in the minds of political observers. For example, had the Change-the- Constitution group got clearance from Kenyatta before they took to the warpath? Or had Kenyatta suddenly realized that the controversy was fraught with dangerous divisive trends and therefore changed his mind?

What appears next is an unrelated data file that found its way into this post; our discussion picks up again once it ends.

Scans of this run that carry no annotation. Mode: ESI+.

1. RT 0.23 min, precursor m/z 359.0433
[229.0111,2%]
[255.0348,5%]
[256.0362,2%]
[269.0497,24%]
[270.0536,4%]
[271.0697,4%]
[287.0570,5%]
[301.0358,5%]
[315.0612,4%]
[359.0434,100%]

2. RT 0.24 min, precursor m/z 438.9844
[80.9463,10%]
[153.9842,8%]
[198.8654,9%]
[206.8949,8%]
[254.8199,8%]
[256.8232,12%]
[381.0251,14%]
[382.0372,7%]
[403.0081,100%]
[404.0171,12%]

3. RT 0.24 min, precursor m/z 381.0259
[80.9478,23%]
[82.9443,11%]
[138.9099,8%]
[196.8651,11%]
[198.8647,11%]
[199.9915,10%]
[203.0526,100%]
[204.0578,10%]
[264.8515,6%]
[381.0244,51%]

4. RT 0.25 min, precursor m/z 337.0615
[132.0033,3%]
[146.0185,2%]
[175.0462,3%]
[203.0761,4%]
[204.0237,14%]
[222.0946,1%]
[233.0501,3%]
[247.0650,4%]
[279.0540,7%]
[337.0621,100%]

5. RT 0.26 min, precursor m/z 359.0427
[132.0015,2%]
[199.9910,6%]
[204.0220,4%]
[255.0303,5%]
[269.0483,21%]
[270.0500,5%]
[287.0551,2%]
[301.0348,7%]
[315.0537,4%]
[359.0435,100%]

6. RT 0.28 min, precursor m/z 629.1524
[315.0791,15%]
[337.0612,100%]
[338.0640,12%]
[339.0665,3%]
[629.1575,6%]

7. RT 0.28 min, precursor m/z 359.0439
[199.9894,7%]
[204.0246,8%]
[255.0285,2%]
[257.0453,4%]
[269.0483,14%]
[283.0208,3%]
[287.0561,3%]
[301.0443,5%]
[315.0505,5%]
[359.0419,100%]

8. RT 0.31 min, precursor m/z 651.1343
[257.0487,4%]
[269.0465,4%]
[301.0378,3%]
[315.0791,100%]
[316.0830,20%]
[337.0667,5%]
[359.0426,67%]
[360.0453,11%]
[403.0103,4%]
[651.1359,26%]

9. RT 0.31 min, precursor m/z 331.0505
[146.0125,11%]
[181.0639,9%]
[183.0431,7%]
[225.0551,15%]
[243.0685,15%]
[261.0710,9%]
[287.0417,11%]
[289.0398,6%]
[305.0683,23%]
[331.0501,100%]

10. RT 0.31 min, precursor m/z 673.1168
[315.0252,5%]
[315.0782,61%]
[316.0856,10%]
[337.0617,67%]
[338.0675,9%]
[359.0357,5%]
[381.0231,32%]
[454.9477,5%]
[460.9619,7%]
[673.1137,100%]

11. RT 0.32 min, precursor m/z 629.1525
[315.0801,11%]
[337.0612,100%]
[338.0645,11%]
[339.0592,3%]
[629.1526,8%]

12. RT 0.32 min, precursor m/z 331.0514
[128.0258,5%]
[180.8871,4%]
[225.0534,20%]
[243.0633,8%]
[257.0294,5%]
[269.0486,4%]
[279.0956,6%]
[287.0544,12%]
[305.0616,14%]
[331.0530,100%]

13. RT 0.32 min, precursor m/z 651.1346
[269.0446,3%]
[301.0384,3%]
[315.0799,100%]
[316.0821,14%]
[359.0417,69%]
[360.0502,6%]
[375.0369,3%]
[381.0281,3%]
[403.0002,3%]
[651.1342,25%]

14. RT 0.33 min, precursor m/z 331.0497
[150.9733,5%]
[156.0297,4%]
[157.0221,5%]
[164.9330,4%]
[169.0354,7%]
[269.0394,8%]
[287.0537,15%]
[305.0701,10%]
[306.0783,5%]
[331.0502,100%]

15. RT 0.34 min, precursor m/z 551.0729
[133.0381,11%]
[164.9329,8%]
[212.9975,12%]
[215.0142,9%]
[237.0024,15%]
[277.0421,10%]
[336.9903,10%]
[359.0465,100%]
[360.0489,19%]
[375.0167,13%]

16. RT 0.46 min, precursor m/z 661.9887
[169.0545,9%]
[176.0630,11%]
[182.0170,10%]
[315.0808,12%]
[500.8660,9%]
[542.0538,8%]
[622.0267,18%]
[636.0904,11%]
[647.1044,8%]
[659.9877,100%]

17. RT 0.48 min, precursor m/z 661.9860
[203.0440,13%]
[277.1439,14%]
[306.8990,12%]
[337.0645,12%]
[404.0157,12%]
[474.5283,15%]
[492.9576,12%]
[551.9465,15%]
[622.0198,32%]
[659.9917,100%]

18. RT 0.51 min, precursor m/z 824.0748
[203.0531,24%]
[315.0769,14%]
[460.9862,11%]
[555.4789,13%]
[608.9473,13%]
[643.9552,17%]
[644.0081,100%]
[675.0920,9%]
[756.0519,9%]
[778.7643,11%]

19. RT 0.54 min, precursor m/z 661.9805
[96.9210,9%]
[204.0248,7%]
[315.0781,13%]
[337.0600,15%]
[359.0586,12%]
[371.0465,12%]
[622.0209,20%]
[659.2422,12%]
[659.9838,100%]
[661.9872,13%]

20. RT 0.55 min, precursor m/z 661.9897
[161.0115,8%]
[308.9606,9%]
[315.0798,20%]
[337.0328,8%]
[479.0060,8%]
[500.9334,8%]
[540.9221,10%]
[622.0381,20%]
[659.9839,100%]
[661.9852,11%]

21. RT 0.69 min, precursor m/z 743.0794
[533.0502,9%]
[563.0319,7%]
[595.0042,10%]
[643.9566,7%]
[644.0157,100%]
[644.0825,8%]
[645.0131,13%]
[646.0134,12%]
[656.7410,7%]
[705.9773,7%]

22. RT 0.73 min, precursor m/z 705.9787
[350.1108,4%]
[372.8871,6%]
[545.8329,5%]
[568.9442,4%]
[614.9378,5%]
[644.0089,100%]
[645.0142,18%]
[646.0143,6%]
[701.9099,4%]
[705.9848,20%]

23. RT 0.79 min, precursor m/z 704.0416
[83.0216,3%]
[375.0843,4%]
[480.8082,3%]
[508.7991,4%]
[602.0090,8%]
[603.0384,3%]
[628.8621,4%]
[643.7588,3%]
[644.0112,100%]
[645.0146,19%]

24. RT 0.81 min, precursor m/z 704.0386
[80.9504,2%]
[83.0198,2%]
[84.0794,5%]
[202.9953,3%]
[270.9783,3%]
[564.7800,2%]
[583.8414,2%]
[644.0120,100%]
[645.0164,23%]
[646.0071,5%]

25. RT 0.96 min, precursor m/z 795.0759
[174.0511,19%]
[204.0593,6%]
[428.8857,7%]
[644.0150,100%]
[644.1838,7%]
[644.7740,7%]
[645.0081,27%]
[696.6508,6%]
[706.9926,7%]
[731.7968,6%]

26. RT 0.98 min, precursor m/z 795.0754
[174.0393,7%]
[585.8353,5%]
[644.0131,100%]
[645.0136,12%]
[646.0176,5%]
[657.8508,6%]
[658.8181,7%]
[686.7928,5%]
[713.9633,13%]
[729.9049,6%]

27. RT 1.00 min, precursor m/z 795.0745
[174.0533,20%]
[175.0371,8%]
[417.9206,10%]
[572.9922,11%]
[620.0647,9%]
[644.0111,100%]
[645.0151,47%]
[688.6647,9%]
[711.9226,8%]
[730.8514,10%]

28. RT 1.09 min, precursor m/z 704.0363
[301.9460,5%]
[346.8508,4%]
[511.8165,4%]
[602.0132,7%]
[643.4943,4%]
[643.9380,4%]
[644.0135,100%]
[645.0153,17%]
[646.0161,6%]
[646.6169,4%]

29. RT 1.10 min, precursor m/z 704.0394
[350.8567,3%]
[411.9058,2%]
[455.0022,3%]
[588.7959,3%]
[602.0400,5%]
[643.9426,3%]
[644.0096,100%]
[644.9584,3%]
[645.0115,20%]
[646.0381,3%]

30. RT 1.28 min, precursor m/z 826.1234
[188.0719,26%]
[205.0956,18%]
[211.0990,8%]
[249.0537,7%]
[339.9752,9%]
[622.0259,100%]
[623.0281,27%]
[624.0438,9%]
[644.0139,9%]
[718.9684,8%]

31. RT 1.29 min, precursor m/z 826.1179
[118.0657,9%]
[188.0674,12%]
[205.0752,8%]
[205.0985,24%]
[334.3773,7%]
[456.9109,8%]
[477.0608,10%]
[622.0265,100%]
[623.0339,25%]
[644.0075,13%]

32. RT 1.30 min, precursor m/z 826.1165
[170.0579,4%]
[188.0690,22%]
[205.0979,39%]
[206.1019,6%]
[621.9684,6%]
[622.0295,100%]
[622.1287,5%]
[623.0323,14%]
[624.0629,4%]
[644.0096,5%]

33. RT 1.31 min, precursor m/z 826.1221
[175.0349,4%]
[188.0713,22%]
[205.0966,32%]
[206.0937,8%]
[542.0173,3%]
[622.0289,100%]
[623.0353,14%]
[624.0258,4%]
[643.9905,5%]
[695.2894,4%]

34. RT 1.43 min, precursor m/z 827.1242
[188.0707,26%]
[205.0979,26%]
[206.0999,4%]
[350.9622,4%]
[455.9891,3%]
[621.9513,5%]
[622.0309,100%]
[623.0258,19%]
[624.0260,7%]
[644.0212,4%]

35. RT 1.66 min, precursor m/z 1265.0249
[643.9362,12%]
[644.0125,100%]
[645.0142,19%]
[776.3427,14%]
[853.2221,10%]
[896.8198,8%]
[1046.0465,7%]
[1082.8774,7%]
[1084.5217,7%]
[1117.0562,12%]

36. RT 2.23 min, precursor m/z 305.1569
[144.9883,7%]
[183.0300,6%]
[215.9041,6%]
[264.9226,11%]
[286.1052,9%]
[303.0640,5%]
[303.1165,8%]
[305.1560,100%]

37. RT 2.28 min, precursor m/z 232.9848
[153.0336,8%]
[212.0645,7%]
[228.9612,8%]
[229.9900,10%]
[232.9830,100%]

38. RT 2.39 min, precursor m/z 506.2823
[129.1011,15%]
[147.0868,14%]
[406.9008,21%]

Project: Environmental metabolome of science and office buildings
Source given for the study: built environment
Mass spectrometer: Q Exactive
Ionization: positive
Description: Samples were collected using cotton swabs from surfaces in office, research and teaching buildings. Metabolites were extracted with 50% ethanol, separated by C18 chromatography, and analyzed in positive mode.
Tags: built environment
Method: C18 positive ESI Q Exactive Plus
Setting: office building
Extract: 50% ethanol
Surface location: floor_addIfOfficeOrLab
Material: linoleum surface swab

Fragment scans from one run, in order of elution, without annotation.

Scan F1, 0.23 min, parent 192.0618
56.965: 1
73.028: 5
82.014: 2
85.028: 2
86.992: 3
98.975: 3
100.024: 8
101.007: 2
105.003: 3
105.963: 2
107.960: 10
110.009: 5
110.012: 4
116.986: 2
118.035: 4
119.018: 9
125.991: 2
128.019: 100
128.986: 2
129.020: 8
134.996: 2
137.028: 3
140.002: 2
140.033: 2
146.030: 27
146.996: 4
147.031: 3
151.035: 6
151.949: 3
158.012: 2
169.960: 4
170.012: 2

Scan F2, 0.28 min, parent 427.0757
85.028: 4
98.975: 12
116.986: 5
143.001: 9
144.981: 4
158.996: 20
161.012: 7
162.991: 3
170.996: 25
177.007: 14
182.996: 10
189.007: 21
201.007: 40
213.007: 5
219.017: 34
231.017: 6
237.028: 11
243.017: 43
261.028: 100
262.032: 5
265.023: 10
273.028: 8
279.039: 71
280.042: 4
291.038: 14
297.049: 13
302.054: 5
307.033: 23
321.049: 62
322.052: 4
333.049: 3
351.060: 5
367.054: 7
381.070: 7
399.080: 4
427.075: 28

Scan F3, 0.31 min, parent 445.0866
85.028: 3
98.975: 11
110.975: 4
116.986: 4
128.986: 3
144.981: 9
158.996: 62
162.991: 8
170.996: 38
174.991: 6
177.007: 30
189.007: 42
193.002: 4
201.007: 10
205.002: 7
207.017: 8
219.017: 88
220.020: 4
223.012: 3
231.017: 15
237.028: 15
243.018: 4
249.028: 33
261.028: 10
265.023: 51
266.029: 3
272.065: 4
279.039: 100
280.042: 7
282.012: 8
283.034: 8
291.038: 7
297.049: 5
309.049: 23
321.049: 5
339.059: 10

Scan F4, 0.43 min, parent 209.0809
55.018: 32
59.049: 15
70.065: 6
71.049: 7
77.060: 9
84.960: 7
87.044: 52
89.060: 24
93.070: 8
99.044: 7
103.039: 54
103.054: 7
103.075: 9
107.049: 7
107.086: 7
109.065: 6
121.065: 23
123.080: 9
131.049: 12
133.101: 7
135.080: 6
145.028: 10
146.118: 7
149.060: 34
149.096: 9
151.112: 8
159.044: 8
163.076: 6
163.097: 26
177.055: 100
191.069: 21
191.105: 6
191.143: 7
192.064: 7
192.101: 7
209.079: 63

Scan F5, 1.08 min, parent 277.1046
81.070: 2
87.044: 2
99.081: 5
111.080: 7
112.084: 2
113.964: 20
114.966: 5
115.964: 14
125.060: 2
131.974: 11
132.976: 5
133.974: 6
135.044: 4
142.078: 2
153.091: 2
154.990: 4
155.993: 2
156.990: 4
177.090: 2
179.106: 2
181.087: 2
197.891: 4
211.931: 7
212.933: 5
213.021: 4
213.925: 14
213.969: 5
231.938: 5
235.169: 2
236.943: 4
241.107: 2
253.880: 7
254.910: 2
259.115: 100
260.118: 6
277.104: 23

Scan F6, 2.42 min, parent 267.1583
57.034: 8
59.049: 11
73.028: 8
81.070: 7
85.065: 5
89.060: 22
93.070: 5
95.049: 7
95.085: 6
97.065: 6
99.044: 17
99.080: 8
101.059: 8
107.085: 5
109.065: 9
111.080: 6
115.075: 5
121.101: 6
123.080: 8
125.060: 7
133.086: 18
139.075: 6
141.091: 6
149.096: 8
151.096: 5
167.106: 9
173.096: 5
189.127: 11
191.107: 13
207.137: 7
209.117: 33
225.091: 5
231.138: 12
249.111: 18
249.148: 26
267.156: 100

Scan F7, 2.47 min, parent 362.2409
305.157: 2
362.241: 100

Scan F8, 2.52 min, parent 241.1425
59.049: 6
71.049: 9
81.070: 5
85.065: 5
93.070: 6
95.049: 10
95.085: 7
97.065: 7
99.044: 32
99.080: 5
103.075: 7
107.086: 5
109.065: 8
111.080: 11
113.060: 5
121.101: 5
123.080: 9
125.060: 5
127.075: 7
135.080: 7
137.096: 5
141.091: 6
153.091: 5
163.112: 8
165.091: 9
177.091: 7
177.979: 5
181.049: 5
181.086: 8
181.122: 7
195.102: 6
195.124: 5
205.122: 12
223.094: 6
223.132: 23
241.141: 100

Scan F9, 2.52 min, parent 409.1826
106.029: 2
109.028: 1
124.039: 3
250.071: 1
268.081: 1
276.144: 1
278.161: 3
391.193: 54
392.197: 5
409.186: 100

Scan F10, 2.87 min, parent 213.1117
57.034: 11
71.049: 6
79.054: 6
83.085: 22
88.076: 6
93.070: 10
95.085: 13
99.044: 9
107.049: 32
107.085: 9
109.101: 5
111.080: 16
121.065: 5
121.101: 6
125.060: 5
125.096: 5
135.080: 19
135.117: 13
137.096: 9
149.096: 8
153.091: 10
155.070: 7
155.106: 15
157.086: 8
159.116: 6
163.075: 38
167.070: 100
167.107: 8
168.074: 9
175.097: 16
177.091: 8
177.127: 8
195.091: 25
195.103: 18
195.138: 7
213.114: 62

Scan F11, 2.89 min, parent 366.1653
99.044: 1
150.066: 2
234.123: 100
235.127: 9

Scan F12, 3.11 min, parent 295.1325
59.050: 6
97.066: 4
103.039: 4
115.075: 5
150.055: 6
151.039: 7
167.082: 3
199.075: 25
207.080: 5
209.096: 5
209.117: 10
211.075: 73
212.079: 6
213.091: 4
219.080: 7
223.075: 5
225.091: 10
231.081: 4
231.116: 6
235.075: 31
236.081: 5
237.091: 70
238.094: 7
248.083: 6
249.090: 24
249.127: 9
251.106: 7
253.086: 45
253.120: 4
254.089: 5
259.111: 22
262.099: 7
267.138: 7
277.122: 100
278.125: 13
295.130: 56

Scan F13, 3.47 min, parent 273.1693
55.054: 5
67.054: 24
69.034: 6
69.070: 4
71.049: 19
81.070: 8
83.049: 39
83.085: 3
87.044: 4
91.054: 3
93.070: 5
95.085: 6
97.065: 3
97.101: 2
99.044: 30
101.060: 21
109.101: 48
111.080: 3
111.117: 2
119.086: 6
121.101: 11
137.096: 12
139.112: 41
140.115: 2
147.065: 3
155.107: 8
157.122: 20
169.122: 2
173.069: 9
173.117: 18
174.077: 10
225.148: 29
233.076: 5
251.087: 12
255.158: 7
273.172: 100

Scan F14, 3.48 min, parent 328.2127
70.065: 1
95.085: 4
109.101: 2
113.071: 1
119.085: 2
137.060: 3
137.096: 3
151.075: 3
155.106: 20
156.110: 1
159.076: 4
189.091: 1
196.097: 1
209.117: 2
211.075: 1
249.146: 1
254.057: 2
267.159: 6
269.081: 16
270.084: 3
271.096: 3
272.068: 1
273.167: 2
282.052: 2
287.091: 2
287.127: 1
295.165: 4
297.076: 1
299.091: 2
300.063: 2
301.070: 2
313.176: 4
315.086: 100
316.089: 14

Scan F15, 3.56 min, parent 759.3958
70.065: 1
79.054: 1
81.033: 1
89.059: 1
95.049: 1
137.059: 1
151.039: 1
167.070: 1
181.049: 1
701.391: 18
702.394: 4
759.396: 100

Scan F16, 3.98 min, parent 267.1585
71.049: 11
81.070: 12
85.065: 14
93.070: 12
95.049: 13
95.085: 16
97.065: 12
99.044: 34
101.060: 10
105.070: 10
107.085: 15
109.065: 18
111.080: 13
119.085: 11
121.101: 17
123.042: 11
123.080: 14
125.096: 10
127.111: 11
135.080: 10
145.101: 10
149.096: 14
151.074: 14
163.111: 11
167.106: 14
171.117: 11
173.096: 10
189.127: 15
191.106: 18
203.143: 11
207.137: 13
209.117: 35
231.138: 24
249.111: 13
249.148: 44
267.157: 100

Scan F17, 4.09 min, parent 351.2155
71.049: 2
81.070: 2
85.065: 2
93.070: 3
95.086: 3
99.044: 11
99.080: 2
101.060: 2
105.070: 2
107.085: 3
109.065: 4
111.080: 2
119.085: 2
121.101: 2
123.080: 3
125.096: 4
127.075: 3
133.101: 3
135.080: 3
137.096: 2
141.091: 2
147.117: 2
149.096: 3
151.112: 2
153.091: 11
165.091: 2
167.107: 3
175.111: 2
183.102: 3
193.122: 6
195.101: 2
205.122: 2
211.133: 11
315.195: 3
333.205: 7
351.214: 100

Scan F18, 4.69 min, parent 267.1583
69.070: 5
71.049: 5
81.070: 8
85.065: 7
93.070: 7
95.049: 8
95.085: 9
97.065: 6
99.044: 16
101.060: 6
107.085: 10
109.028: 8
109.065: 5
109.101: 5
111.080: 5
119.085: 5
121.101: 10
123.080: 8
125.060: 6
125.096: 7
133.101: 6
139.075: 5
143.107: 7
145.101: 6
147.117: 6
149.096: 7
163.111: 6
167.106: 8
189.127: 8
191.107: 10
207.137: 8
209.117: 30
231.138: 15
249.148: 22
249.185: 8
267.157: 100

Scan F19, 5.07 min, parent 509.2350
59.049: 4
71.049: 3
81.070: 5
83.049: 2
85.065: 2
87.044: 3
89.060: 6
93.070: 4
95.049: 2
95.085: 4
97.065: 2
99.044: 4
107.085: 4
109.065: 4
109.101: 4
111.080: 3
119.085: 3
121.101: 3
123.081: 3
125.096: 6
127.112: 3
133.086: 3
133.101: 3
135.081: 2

Kenya's social and economic performance under President Jomo Kenyatta is discussed in the first part of this chapter and in Chapter Five. It is, however, fitting -- by way of conclusion -- to highlight the major political features of Kenyatta's regime. First, we wish to observe that in the period between 1963 and 1978 the ruling national bourgeoisie under Kenyatta effected major constitutional changes that helped them to consolidate political power and to impose their political and economic dominance on the state. In the final analysis, these constitutional changes aimed at strengthening Kenyatta's personal rule, and in the process the ruling party, KANU, was neglected -- and by extension participation by the wananchi in the political process. Whereas Kenya had emerged into uhuru with a very lively multiparty system, a vociferous parliament and an independent press, by 1970 freedom of speech was virtually a thing of the past and government critics were in detention. Second, we also wish to observe that, due to the Western and capitalist orientation of Kenyatta and his regime, Kenya's colonial heritage -- laws, parliament, civil service, police, army, economy, education and provincial administration -- remained largely unchanged and unsympathetic to and remote from popular wishes. This problem was aggravated by Kenya's heavy reliance on Western capitalist countries for skilled manpower, development and technical grants and trade. The highly personal style of government which Kenyatta's unique position created could be justified as giving confidence and stability to the new state, 'but to some it began to look as though the old colonial power had simply transformed itself into one where Kenyatta was a new-style Governor and the Kikuyu had replaced the Europeans as the top dogs'. There was a constant problem of unemployment, many of those out of work being school-leavers and former members of the Mau Mau forces. 'Old KCA [Kikuyu Central Association] leaders looked enviously at the smart cars, and European secretaries enjoyed by younger men, the fruits, their elders felt, of their sacrifices.' 67 There is, therefore, a lot of truth in Oginga Odinga's view that Kenya under Jomo Kenyatta was 'not yet uhuru'.